What No One Bothers to Tell You

by Mike Brown

Walk into a commercial gym. You will see exercise machines all over the place—Nautilus, Hammerstrength, and who-knows-what else.

In one area of the gym, often tucked back into a corner, will be the free weights. You will see a squat rack or two, some benches, a dumbbell and/or barbell rack, and a couple of other miscellaneous pieces of equipment.

Most of the people working out will be working out on the machines. Most of the people working out are not making progress. Do you think possibly there’s a correlation?

For some people, it’s obvious. The following is a paragraph from a letter to the editor of Milo magazine, June 2002, Volume 10, No. 1, page 2:

One other thing that is of importance is that twice a week I work on a basic power overall body routine, using the Buffalo Bar, thick-handled trap bar, chins, curls, and presses. I have also 40 “whiz bang” . . . machines. The interesting thing is if I train on machines, it seems to give no improvement to fighting and power training. On the other hand, when I use heavy free weight basics and get stronger, I can use much heavier weights on the machines and [also] fight better. Machines are good for a light workout to recuperate, but for real strength, they leave a lot to be desired. In other words, I want to be tough rather than buff.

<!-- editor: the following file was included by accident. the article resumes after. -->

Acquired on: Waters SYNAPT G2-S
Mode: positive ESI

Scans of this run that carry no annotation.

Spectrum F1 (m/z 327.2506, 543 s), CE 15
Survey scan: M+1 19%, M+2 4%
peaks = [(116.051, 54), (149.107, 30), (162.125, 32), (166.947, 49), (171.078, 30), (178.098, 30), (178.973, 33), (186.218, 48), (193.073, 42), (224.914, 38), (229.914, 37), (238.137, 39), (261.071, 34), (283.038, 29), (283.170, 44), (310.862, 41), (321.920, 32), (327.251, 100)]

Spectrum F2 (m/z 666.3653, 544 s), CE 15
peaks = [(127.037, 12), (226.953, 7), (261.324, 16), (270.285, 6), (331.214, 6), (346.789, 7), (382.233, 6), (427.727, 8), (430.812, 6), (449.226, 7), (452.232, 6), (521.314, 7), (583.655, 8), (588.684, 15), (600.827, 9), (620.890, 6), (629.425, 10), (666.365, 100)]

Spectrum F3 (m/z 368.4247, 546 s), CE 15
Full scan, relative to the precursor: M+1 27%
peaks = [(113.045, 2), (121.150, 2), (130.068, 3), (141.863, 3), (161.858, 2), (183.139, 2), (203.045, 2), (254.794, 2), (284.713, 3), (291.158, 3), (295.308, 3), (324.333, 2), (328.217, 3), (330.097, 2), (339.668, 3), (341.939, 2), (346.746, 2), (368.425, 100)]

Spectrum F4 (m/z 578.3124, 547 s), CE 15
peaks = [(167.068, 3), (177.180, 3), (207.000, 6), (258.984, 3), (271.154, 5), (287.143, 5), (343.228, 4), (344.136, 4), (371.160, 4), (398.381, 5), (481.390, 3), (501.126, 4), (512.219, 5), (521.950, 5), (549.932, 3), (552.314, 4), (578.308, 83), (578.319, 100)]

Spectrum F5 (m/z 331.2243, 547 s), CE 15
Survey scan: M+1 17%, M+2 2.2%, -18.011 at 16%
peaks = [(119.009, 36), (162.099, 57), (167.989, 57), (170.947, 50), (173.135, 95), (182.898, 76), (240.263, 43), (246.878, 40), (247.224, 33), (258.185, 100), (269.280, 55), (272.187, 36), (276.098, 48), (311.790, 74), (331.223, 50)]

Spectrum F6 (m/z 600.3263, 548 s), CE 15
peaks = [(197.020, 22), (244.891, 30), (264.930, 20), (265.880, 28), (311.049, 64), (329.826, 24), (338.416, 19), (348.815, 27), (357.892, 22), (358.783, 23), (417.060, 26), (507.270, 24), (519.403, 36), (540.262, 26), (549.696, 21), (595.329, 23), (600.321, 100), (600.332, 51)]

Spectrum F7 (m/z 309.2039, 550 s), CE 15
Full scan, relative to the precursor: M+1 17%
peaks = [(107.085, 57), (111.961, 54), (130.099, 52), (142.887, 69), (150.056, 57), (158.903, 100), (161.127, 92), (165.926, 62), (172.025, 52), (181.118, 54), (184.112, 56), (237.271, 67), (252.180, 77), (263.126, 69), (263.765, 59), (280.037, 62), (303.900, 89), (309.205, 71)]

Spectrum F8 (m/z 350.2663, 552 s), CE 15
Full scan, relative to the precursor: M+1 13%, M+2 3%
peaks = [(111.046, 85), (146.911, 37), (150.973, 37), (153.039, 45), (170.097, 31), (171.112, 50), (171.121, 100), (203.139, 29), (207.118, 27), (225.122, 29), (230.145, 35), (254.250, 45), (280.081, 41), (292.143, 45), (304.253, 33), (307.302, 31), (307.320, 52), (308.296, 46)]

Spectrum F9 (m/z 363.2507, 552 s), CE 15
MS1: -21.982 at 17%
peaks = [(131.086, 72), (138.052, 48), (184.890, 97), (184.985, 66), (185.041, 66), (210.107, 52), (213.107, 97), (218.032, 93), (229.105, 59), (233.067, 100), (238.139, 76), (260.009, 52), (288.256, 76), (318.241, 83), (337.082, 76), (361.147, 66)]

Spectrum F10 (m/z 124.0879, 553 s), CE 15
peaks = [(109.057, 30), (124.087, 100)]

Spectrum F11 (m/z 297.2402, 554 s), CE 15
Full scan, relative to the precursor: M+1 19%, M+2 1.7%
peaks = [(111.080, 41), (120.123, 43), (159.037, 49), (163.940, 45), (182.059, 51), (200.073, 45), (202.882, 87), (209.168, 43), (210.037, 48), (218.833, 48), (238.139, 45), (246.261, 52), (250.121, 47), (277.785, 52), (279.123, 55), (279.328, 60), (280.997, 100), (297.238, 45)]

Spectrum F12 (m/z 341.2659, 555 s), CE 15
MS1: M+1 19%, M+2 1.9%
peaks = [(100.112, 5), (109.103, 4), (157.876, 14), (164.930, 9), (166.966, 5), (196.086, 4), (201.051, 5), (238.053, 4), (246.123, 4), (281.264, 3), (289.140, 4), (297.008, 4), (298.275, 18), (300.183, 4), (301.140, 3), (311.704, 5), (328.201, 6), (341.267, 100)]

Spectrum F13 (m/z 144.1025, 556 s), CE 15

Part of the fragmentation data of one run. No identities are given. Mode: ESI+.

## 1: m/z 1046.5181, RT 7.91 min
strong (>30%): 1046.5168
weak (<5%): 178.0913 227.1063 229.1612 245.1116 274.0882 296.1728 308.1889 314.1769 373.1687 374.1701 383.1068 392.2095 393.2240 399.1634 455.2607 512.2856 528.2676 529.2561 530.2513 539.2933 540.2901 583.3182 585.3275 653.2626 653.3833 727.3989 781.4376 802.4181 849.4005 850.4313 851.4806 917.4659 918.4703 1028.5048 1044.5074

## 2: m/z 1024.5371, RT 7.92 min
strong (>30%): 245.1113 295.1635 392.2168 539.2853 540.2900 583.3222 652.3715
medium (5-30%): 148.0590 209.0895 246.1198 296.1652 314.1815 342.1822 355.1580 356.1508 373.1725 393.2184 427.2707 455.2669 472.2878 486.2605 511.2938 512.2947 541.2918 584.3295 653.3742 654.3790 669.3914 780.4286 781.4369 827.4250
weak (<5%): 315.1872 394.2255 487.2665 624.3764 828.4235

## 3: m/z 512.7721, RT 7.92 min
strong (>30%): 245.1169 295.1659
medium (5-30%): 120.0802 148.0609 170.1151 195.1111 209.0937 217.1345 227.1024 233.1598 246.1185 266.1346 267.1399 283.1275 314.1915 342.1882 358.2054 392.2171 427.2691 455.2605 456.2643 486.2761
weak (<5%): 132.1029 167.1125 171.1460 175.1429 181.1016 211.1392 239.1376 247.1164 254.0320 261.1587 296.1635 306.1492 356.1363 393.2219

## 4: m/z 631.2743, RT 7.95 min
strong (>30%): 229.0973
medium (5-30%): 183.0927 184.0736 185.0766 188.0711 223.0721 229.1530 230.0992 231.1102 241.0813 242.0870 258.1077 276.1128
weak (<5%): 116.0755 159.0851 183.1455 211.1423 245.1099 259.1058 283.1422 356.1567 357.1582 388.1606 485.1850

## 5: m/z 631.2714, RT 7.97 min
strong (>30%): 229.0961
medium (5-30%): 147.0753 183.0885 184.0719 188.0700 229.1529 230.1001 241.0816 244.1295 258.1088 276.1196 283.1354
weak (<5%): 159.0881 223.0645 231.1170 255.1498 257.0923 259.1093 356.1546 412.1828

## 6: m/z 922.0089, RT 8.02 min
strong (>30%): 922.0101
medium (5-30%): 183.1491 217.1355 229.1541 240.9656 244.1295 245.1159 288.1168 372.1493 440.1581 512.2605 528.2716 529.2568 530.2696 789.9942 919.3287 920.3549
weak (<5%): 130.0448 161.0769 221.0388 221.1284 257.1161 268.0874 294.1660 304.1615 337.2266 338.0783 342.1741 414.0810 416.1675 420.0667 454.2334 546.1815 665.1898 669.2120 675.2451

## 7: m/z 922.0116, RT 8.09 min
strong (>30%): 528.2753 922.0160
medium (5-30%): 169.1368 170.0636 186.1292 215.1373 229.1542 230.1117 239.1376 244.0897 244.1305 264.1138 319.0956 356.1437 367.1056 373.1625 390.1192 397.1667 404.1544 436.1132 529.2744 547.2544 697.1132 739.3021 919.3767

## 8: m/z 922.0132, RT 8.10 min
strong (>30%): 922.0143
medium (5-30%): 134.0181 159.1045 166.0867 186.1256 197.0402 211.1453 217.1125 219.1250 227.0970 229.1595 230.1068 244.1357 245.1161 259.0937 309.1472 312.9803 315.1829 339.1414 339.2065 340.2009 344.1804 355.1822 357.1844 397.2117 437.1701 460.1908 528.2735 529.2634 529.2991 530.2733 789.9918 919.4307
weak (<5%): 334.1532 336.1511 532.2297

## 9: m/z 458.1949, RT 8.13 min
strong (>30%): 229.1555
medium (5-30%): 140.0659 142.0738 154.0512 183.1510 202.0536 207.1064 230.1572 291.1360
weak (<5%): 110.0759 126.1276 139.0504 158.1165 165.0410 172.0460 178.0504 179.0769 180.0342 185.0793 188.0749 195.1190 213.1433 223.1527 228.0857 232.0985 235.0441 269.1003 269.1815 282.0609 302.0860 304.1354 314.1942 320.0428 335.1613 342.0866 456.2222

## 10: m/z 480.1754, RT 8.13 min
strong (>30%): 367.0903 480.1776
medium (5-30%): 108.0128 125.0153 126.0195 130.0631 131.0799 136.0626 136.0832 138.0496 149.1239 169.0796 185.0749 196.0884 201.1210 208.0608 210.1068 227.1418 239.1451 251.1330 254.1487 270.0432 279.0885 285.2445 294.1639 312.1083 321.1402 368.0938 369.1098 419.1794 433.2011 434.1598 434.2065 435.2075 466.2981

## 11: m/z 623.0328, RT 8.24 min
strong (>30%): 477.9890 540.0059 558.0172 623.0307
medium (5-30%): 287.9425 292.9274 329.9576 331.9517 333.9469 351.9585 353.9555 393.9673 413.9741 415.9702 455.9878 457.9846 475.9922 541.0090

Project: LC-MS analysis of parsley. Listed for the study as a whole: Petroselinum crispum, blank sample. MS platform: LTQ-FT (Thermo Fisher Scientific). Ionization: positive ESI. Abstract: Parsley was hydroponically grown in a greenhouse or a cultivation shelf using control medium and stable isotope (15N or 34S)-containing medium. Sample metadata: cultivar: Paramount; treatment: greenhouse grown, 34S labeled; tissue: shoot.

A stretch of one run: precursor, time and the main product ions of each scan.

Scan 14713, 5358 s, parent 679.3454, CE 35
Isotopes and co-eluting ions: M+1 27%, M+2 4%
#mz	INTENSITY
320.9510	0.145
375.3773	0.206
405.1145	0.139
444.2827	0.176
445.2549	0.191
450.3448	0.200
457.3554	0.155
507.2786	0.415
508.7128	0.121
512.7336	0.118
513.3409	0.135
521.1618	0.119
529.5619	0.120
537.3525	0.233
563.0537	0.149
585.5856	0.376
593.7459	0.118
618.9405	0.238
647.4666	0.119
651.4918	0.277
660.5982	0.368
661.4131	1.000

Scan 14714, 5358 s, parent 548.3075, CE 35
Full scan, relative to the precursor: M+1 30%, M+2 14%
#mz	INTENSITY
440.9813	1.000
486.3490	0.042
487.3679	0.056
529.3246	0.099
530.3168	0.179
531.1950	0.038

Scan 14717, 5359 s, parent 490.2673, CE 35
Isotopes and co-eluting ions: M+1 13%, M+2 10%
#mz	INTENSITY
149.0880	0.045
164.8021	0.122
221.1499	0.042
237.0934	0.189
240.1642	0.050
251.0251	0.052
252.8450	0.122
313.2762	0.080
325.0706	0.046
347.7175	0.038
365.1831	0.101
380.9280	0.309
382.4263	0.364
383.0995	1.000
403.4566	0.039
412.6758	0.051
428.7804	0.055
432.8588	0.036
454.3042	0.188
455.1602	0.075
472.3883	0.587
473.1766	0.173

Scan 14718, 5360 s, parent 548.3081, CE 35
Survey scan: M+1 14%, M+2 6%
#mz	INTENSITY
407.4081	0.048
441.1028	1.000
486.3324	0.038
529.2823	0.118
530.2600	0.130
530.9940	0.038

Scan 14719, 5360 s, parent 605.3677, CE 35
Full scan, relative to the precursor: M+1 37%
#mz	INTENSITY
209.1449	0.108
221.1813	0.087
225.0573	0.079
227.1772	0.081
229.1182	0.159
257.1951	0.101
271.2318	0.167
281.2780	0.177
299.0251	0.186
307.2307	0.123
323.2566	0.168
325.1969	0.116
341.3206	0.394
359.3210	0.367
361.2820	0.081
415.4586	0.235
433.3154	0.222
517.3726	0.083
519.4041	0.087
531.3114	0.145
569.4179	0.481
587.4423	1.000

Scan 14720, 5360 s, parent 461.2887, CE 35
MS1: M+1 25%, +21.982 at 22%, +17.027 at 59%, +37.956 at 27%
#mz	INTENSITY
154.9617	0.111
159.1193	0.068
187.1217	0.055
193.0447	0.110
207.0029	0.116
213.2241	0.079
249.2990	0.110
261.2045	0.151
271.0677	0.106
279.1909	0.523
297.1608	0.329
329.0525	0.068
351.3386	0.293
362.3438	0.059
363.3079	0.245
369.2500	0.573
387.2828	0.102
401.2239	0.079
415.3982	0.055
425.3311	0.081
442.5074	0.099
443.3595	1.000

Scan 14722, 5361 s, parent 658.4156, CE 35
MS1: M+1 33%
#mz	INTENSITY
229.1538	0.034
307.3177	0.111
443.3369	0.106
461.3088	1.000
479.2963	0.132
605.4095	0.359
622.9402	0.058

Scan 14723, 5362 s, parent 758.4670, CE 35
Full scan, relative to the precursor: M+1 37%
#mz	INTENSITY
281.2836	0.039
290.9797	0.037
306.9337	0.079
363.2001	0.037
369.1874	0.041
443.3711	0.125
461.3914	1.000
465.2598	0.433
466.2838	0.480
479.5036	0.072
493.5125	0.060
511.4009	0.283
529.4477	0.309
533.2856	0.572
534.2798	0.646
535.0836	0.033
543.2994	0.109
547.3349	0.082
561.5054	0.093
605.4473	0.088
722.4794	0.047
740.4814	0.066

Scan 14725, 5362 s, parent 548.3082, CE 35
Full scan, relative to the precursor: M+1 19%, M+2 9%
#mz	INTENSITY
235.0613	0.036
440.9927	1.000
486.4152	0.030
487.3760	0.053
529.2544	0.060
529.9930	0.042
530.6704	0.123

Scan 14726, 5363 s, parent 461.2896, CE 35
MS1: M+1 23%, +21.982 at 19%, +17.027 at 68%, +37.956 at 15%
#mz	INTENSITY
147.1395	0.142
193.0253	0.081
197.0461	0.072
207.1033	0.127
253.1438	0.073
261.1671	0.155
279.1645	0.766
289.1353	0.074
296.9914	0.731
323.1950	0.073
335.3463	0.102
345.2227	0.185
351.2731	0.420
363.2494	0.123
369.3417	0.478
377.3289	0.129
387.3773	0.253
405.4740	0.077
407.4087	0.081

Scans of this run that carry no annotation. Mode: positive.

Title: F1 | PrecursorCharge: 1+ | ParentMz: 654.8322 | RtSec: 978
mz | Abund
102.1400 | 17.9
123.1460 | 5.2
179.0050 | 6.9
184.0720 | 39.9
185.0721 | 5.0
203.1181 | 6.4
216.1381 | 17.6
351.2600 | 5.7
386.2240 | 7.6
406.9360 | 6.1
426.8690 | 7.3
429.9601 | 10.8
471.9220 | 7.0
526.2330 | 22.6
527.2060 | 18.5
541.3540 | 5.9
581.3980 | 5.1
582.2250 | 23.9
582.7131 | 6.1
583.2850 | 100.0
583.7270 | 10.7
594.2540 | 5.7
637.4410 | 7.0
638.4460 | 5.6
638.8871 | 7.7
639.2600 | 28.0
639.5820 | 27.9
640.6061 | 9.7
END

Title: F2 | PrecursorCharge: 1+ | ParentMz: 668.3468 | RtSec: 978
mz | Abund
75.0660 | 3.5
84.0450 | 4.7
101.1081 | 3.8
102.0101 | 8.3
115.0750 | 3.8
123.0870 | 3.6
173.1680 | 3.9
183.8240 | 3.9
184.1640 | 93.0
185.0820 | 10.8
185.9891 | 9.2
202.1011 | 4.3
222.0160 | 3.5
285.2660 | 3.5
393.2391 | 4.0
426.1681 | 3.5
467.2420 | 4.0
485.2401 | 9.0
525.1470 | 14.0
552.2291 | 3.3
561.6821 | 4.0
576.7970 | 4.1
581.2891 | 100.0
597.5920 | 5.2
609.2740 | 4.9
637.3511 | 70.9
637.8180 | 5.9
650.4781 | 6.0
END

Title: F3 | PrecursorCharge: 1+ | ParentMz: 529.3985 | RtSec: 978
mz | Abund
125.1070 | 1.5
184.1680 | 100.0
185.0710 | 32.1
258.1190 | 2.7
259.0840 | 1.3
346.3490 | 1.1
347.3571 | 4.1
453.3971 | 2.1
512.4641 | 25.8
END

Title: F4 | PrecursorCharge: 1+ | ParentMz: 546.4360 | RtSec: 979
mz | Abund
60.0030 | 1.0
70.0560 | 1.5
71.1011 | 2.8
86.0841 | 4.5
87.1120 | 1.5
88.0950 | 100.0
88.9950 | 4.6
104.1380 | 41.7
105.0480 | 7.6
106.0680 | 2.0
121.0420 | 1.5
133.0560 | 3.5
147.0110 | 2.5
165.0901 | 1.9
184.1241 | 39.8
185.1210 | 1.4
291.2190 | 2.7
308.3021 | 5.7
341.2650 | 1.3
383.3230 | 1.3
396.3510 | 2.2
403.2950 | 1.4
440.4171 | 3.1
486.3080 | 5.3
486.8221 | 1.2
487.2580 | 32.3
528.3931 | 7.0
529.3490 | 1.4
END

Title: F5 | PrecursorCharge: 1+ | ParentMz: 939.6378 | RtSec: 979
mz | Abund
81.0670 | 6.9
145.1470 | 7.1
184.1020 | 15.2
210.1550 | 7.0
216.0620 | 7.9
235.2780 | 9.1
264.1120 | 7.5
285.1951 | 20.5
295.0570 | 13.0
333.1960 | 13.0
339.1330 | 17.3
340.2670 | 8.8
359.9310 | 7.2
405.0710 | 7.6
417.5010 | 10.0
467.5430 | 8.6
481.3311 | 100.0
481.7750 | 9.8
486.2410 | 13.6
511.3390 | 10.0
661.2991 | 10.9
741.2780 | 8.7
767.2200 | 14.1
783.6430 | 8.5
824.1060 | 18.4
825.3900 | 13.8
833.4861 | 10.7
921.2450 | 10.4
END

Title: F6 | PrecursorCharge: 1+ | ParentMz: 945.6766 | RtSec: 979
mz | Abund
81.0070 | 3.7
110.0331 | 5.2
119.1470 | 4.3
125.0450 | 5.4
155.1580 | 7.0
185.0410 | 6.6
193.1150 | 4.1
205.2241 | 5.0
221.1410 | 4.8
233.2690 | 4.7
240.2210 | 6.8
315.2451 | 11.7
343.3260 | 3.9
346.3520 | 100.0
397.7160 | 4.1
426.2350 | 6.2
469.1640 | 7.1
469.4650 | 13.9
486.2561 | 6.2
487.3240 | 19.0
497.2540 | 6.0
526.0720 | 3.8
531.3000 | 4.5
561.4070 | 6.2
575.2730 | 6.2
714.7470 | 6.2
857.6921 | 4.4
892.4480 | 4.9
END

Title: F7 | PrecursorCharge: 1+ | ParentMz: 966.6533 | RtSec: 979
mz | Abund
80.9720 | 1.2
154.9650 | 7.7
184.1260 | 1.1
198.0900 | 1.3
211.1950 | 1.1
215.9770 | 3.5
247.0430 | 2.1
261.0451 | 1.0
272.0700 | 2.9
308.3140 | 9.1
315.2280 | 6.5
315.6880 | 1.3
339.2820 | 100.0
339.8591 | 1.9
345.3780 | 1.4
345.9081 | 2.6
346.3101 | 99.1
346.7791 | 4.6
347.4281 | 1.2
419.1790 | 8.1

This is called “empirical evidence.” I.e., he doesn’t know why, he just observed it.

Worse, this is normally where the “instructors” in today’s gyms start the novices who have just “signed up.” The instructors then leave the novices to their own devices. After about four months and no results, that group of novices is never seen in the gym again. Of course, they still have to pay on their gym memberships for the next two years.

Back in the 1950s, gym owners used to guarantee results—like a 2½-inch increase on your chest size and an inch on your arms in the first three months. Of course, they had a couple of advantages back then.

First, they had instructors who actually knew what they were doing. Those instructors were normally referred to as “gym owners.” No one had ever heard of a “personal trainer.”

Second, they didn’t have any “whiz bang” machines. The few machines they did have were things like calf machines, lat machines, and the like. There is a big difference between those machines and the Nautilus clones we see so much of today.

The difference is that so many of today’s machines restrict your range of movement. That is, the machine will not allow your limbs to move freely, as they do with free weights.

What happens is a restricted plane of movement in that only certain muscle fibers are worked. The ones that are not worked, atrophy. If you want to gain size and strength, you must exercise all the muscle, not just the fibres the machines allow you to exercise.

If you want to gain muscular size and strength, you have to exercise the large muscles (back, legs) of the body, all the muscle fibers, with free weights which also allow you to develop balance.

You must eat properly.

You must not “train to failure.” When you “train to failure,” you train to fail. “Train to failure” and you will hurt yourself. The idea is to stimulate the muscles, not destroy them.

Muscular growth is the natural order of things if you are training properly and eating properly. When you overtrain—either too hard or too long or both—failure is the natural order of things.